People swear that popping a few vitamin C tablets when their throat starts to feel sore is a surefire method to prevent a cold.
Unfortunately, evidence doesn't support that. At the very best, daily supplementation with vitamin C (i.e., every single day, not just the day before you feel sick) may reduce the duration of a cold. A Cochrane review found that adults experienced 8% and children 14% fewer sick days when they took vitamin C every day. In other words, if the average adult is sick 10 days per year, supplementing with vitamin C would reduce it to 9 days. The review further concluded that "routine mega-dose prophylaxis is not rationally justified."
Echinacea doesn't work, either. Can anything reduce our misery? Yes, zinc might.
A team of researchers performed a meta-analysis on three small randomized trials. Combined, the analysis examined 102 participants taking zinc and 97 taking placebo. The same team members had analyzed the data before and found that zinc was helpful for reducing cold duration, but they weren't quite satisfied with their statistical methods. So, they tried what they believed to be a superior method (known as Cox regression) and recrunched the numbers.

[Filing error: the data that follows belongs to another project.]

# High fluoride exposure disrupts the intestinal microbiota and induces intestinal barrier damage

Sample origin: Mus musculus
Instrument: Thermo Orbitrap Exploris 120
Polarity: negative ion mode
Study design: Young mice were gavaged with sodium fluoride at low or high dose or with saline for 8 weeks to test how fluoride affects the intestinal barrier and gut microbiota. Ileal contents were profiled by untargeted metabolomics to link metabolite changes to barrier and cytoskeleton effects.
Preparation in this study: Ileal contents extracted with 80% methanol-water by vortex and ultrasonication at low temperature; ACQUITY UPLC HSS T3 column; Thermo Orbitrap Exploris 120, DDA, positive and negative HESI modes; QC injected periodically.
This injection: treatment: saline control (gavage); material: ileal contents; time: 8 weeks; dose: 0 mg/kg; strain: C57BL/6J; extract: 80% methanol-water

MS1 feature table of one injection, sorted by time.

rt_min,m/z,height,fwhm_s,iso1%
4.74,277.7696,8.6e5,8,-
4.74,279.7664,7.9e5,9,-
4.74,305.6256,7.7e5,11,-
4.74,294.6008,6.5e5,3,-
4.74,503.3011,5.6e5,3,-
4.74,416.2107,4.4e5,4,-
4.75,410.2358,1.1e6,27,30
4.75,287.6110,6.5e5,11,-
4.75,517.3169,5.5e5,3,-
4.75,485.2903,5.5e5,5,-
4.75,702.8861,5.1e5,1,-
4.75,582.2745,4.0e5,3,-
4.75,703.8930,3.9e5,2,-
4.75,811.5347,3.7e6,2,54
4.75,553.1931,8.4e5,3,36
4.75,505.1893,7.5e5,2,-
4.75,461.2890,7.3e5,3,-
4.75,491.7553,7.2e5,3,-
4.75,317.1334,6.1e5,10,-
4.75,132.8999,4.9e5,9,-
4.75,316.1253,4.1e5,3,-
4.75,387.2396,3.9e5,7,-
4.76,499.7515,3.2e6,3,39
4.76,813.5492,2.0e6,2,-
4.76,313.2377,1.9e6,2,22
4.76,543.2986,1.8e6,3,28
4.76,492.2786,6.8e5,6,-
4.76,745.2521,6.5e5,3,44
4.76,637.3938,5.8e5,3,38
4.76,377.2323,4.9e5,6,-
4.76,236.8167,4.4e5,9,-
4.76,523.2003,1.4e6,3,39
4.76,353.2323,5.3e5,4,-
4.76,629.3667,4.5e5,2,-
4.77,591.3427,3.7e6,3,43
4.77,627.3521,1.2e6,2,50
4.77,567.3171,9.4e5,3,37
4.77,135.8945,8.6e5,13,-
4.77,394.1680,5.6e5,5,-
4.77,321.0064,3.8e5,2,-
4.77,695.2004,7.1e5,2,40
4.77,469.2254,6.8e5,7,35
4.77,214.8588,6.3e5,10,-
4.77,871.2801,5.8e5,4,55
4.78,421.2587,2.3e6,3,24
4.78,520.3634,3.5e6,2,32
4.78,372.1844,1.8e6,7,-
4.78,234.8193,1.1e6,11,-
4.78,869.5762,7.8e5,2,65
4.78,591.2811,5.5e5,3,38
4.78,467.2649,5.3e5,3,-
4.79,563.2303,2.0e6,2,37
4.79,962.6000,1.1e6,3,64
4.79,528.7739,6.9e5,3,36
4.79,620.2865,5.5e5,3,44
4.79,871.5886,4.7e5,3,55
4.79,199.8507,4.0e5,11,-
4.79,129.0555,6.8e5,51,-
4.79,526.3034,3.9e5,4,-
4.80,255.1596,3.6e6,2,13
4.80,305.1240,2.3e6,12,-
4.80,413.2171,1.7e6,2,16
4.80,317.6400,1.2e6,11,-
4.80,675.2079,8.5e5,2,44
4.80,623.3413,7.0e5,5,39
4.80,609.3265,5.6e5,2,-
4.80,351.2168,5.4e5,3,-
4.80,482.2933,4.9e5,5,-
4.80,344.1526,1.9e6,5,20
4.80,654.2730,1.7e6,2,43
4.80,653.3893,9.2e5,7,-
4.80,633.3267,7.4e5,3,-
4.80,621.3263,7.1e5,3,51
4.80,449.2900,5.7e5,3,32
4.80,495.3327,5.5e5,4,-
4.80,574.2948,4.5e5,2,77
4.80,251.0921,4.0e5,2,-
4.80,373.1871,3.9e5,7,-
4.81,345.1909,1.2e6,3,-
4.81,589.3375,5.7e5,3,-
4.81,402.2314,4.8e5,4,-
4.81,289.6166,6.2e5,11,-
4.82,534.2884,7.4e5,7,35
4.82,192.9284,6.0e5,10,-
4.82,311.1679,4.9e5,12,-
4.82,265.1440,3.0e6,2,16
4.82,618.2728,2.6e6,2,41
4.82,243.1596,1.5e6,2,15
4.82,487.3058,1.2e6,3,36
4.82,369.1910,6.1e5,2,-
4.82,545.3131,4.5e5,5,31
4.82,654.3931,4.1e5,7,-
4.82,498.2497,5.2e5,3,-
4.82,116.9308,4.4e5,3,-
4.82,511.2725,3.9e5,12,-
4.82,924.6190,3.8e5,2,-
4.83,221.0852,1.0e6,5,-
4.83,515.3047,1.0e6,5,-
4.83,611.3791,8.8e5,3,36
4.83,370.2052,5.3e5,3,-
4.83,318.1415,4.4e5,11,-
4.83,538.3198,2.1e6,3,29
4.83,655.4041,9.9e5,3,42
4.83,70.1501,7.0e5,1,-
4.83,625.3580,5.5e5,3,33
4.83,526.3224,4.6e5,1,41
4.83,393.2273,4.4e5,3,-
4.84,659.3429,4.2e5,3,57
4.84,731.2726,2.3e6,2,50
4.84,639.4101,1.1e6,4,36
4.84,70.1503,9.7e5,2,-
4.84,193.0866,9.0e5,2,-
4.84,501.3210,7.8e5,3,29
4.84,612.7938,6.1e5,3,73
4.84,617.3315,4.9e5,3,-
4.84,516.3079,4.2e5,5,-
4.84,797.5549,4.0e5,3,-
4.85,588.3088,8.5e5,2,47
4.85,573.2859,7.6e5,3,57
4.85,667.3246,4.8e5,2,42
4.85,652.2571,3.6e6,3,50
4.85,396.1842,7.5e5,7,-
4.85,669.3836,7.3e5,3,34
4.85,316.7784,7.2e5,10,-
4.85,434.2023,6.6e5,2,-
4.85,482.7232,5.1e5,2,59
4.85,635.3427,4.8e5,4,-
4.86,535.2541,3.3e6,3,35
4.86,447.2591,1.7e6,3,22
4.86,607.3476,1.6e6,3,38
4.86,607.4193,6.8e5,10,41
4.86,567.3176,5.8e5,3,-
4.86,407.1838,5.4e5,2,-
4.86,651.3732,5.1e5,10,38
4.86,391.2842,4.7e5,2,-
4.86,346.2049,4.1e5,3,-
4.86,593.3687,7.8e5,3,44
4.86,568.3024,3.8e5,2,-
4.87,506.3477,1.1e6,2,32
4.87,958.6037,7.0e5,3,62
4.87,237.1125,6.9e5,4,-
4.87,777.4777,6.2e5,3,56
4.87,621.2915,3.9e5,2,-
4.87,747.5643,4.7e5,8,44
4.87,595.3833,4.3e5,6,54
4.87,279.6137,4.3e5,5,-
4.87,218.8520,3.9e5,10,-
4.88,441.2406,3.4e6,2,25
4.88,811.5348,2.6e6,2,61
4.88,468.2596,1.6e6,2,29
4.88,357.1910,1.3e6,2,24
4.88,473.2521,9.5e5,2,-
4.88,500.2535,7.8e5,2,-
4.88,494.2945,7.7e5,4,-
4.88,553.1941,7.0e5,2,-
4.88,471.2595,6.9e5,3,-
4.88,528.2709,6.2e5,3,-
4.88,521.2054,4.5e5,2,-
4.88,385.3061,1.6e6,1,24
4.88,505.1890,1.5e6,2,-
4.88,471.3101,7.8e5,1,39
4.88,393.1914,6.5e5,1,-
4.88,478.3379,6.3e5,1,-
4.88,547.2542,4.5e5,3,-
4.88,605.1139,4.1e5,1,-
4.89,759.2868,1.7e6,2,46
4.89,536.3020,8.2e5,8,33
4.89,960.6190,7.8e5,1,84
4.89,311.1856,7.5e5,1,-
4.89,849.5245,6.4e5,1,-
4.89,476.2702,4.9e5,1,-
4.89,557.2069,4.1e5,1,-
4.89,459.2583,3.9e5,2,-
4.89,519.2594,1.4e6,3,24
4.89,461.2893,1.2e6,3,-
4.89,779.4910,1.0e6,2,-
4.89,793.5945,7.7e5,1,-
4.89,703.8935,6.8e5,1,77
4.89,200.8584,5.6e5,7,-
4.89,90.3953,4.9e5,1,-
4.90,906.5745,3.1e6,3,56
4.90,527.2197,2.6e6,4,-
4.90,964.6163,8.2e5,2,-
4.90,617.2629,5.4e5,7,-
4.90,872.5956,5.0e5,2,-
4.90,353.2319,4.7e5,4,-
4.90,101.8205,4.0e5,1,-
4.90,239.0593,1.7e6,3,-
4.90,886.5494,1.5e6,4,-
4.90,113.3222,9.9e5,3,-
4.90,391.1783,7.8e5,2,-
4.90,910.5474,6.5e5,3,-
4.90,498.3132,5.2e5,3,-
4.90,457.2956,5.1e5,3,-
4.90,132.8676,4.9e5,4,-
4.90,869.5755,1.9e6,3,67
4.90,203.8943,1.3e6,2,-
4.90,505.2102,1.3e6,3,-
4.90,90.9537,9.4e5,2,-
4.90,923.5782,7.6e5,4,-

The data curve (shown on the right) suggests that zinc may be even more beneficial than they previously estimated. By Day 5, 70% of people taking zinc lozenges had recovered from the common cold, compared to only 27% of people taking placebo.
That's a ratio of 2.6, which is similar to the ratio provided by their Cox regression analysis (which is 3). Thus, the authors concluded that zinc lozenges may triple the recovery rate for people suffering from the common cold.
The best part is that daily supplementation isn't necessary. When you feel a cold coming on, start popping zinc lozenges. That will do much more for you than vitamin C or Echinacea.
While zinc isn't a cure for the common cold, it may be the closest we can get. At least for now.
Source: Harri Hemilä, James T. Fitzgerald, Edward J. Petrus, Ananda Prasad. "Zinc Acetate Lozenges May Improve the Recovery Rate of Common Cold Patients: An Individual Patient Data Meta-Analysis." Open Forum Infectious Diseases 4 (2). Published: Spring 2017. doi: 10.1093/ofid/ofx059